WR & Howe: Managing Waste in KW Condos and Apartments

Given all the fuss to get people to use the green bin, you might wonder why you’re throwing your apple core and kitty litter into the garbage at your apartment building or condo. It becomes frustrating if you’re interested in adopting a zero waste lifestyle or have recently moved out of your single family home to enjoy your retirement in a condo.

You may then be one of the people trying to figure out how to get organic waste collection at your building or complex, only to find out that it’s next to impossible.

How could this possibly be? We know that our local landfill is fighting hard to avoid reaching capacity that is anticipated in 20 years. We also know that organic waste creates methane which is a particularly nasty greenhouse gas. And we know that time is running out to avoid the worst of the impact of climate change, which is irreversible.

So why doesn’t the Region of Waterloo collect organic waste from multiple unit residential sites? It’s own official plan limits urban growth and calls for intensification.

The answer is simple. The Region doesn’t have to collect organic waste from these properties.

While that may not make sense, it’s perfectly legitimate. The Region of Waterloo is only required by the province to collect garbage from single family homes and small multi-unit properties with six units or less. Anything larger is considered a business and is served by a private waste collection firm.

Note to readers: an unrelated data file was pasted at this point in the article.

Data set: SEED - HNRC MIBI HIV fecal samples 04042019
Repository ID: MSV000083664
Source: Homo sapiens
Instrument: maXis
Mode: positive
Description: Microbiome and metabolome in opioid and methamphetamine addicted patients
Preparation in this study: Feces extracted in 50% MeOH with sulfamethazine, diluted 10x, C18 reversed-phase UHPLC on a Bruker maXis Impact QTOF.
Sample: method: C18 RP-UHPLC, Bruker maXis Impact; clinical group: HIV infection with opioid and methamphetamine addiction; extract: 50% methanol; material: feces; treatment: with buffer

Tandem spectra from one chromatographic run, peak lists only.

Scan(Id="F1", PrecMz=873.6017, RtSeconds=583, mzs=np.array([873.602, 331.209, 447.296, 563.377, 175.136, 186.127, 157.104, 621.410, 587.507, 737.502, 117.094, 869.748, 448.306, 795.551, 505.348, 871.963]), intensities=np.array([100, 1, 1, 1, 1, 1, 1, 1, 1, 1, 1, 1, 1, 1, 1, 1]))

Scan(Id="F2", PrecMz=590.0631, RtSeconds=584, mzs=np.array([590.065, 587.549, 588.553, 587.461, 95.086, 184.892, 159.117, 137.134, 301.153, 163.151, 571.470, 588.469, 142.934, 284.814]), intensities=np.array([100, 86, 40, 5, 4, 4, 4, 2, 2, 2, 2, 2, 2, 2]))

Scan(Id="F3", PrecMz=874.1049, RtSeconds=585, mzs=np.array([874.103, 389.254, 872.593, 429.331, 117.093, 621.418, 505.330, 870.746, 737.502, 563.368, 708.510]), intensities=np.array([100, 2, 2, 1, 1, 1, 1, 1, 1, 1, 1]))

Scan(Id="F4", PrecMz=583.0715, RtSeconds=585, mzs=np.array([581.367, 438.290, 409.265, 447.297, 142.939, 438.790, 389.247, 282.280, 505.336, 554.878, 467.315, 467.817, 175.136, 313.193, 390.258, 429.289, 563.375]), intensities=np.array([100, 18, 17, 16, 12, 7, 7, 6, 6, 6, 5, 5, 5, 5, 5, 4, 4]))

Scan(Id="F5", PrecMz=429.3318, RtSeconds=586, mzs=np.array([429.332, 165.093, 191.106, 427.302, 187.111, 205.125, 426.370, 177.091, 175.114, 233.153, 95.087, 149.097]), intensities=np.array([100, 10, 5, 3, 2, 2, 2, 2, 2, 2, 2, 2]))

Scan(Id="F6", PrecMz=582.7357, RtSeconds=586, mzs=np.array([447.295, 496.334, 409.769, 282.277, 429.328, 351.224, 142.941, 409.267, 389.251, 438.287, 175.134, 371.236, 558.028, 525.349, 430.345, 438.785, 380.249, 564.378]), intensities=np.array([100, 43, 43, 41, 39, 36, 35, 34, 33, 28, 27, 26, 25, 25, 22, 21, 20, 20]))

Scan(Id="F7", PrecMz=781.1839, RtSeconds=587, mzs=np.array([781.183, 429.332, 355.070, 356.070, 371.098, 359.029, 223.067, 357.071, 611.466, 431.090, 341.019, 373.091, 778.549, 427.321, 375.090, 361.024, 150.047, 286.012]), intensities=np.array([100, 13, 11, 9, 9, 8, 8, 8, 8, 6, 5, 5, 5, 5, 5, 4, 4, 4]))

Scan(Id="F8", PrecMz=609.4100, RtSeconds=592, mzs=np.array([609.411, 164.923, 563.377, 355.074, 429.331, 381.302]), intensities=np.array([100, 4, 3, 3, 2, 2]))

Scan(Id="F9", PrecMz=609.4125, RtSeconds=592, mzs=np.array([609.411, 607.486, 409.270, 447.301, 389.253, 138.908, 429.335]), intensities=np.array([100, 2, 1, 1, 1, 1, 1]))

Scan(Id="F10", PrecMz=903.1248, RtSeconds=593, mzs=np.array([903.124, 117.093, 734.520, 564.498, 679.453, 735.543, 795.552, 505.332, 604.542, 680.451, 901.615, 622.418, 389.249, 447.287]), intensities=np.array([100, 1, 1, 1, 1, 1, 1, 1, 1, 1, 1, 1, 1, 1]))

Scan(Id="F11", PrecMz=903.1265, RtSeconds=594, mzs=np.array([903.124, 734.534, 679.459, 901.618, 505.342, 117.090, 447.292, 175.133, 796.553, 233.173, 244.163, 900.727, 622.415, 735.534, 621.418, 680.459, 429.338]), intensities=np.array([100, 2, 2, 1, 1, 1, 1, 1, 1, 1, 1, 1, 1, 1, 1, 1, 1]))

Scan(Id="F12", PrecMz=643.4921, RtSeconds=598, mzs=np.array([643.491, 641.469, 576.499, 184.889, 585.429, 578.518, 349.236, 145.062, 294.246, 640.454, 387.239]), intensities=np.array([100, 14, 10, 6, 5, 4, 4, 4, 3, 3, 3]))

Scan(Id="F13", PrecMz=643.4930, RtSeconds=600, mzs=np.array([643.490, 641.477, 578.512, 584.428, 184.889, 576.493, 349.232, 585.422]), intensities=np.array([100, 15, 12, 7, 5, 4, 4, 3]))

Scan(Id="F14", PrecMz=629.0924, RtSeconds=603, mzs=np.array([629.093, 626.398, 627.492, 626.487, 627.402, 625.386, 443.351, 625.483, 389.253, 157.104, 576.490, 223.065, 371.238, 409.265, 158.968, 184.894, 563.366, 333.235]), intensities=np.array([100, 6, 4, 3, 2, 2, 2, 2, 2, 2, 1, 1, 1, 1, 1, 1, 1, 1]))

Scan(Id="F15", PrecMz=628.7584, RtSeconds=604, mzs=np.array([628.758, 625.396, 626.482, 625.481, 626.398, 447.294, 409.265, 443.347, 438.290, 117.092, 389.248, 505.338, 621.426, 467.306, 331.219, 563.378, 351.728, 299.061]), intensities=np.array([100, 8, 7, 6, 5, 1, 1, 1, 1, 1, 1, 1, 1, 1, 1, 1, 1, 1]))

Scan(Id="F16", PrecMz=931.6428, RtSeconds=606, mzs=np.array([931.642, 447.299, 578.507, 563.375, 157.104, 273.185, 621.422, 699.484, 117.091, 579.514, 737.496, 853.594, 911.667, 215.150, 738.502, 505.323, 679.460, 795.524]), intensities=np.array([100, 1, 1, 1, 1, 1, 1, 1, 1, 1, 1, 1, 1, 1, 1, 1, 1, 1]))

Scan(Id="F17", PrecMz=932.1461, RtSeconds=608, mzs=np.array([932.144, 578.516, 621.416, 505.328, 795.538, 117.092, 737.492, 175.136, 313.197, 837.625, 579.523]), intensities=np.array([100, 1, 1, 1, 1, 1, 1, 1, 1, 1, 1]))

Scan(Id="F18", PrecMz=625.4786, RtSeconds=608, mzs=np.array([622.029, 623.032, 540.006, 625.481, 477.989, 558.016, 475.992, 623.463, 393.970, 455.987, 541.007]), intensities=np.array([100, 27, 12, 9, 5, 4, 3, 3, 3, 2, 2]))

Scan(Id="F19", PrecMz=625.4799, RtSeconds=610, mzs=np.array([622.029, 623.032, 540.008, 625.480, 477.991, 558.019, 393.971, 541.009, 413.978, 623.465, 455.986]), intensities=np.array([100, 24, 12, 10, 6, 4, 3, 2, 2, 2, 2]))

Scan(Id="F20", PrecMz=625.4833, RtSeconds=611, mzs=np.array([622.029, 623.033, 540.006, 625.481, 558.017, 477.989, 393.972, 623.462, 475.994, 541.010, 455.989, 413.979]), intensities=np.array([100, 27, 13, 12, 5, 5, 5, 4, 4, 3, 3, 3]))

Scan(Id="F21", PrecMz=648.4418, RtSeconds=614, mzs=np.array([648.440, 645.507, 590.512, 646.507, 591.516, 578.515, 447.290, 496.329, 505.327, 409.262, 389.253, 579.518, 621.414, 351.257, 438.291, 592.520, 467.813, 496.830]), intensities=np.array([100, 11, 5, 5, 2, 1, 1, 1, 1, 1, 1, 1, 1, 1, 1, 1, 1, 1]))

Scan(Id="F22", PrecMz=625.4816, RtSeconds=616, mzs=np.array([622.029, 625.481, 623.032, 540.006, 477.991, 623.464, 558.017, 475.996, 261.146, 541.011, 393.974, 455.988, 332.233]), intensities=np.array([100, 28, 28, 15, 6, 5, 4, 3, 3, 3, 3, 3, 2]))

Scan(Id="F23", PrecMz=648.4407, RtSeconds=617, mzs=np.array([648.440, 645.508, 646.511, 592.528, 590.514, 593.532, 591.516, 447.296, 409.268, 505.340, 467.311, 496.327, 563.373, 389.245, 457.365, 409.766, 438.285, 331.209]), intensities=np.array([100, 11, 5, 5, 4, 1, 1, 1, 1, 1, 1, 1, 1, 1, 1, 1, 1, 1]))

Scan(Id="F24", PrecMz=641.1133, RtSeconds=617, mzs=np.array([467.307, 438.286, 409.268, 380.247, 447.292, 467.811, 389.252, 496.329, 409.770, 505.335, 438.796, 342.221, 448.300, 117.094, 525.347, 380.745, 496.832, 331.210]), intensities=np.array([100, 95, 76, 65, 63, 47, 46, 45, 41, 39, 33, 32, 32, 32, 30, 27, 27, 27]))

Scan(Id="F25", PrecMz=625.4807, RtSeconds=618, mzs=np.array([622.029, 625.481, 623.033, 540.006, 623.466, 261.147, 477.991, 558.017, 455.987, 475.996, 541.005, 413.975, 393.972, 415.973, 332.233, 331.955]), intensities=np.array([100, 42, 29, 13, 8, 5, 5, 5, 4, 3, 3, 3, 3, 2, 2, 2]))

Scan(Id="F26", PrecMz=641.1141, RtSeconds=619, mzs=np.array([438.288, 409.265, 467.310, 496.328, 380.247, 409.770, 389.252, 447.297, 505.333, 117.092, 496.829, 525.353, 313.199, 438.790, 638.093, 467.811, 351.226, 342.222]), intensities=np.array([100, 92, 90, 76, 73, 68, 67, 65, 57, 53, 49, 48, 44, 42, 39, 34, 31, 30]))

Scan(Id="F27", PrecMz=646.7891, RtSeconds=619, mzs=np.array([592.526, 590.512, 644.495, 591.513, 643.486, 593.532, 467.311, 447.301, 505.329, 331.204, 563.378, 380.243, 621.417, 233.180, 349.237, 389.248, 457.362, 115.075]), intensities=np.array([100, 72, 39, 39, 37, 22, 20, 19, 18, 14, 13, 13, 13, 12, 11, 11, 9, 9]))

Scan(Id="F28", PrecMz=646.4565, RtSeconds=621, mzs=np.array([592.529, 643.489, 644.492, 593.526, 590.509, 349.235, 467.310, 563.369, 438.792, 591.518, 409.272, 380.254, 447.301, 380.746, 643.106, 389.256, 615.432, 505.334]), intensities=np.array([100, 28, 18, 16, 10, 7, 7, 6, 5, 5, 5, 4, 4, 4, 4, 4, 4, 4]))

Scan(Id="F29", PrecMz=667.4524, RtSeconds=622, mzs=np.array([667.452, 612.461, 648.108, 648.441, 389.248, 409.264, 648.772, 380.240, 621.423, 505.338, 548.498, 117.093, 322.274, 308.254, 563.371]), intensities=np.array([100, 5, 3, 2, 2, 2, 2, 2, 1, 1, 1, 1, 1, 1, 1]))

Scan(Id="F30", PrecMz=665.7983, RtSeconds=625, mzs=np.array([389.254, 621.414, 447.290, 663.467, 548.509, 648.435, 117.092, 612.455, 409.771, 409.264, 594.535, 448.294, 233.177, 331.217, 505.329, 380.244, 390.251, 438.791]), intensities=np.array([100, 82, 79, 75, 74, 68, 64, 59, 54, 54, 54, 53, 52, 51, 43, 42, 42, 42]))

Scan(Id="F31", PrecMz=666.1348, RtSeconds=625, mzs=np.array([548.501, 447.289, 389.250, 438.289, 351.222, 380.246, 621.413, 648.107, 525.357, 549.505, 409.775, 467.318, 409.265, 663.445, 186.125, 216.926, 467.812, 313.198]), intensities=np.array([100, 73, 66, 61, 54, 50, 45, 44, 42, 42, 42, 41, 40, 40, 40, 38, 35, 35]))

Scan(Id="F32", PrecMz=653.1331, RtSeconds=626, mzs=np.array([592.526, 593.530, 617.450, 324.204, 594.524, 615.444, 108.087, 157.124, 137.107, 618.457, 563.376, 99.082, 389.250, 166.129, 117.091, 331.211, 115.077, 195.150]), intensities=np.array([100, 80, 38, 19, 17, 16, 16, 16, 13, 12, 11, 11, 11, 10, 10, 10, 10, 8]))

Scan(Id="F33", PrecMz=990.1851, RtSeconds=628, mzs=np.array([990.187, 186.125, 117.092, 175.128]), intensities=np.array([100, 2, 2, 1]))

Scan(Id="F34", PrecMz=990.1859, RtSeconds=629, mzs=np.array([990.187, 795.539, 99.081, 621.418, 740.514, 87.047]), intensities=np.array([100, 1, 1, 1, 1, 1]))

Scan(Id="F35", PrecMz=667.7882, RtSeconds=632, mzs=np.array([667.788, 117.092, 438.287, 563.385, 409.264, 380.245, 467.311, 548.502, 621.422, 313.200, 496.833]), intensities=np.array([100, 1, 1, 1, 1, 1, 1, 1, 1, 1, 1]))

Still you’d think that one resident or a group of residents who care about living sustainably could at least make a difference in their own building or complex. Private firms offer the service but it is priced dramatically higher than collecting the garbage and taking it to a private landfill — possibly even one they own. And the Region of Waterloo’s tiny pilot program isn’t accepting more participants.

That makes it an expensive option for even the most environmentally-friendly condos or property owners. On top of that, it is a risky option since only a small minority is likely to participate. Quality of waste is an issue, too, if people don’t understand what is compostable.

So all the local people whose home is in one of the large apartment buildings or condos that are popping up are forced to throw their organic waste into the garbage which is then trucked outside Waterloo Region — racking up greenhouse gas emissions to transport it and as it decomposes.

But you may be thinking, why does the Region of Waterloo collect my building’s recycling? I’m sure it was due to public pressure to offer the service. It probably helped too that materials collected for recycling can be sold whereas there is a cost for disposing organic waste.

To their credit, the Region of Waterloo does plan to initiate a study next year about offering organic waste collection to all homes in Waterloo Region. Still, a report to Regional Council isn’t expected for a couple years with implementation still further down the road.

Public pressure is the best way to get this service offered sooner at your building or complex. Start with your landlord, property manager or condo board. Even better, make sure provincial politicians looking for your vote in June know you want the province to require this service. Then in the fall, let your regional council candidates know that you want the Region to provide you with organic waste collection as soon as possible.

And in the meantime, perhaps a grassroots initiative can provide a solution.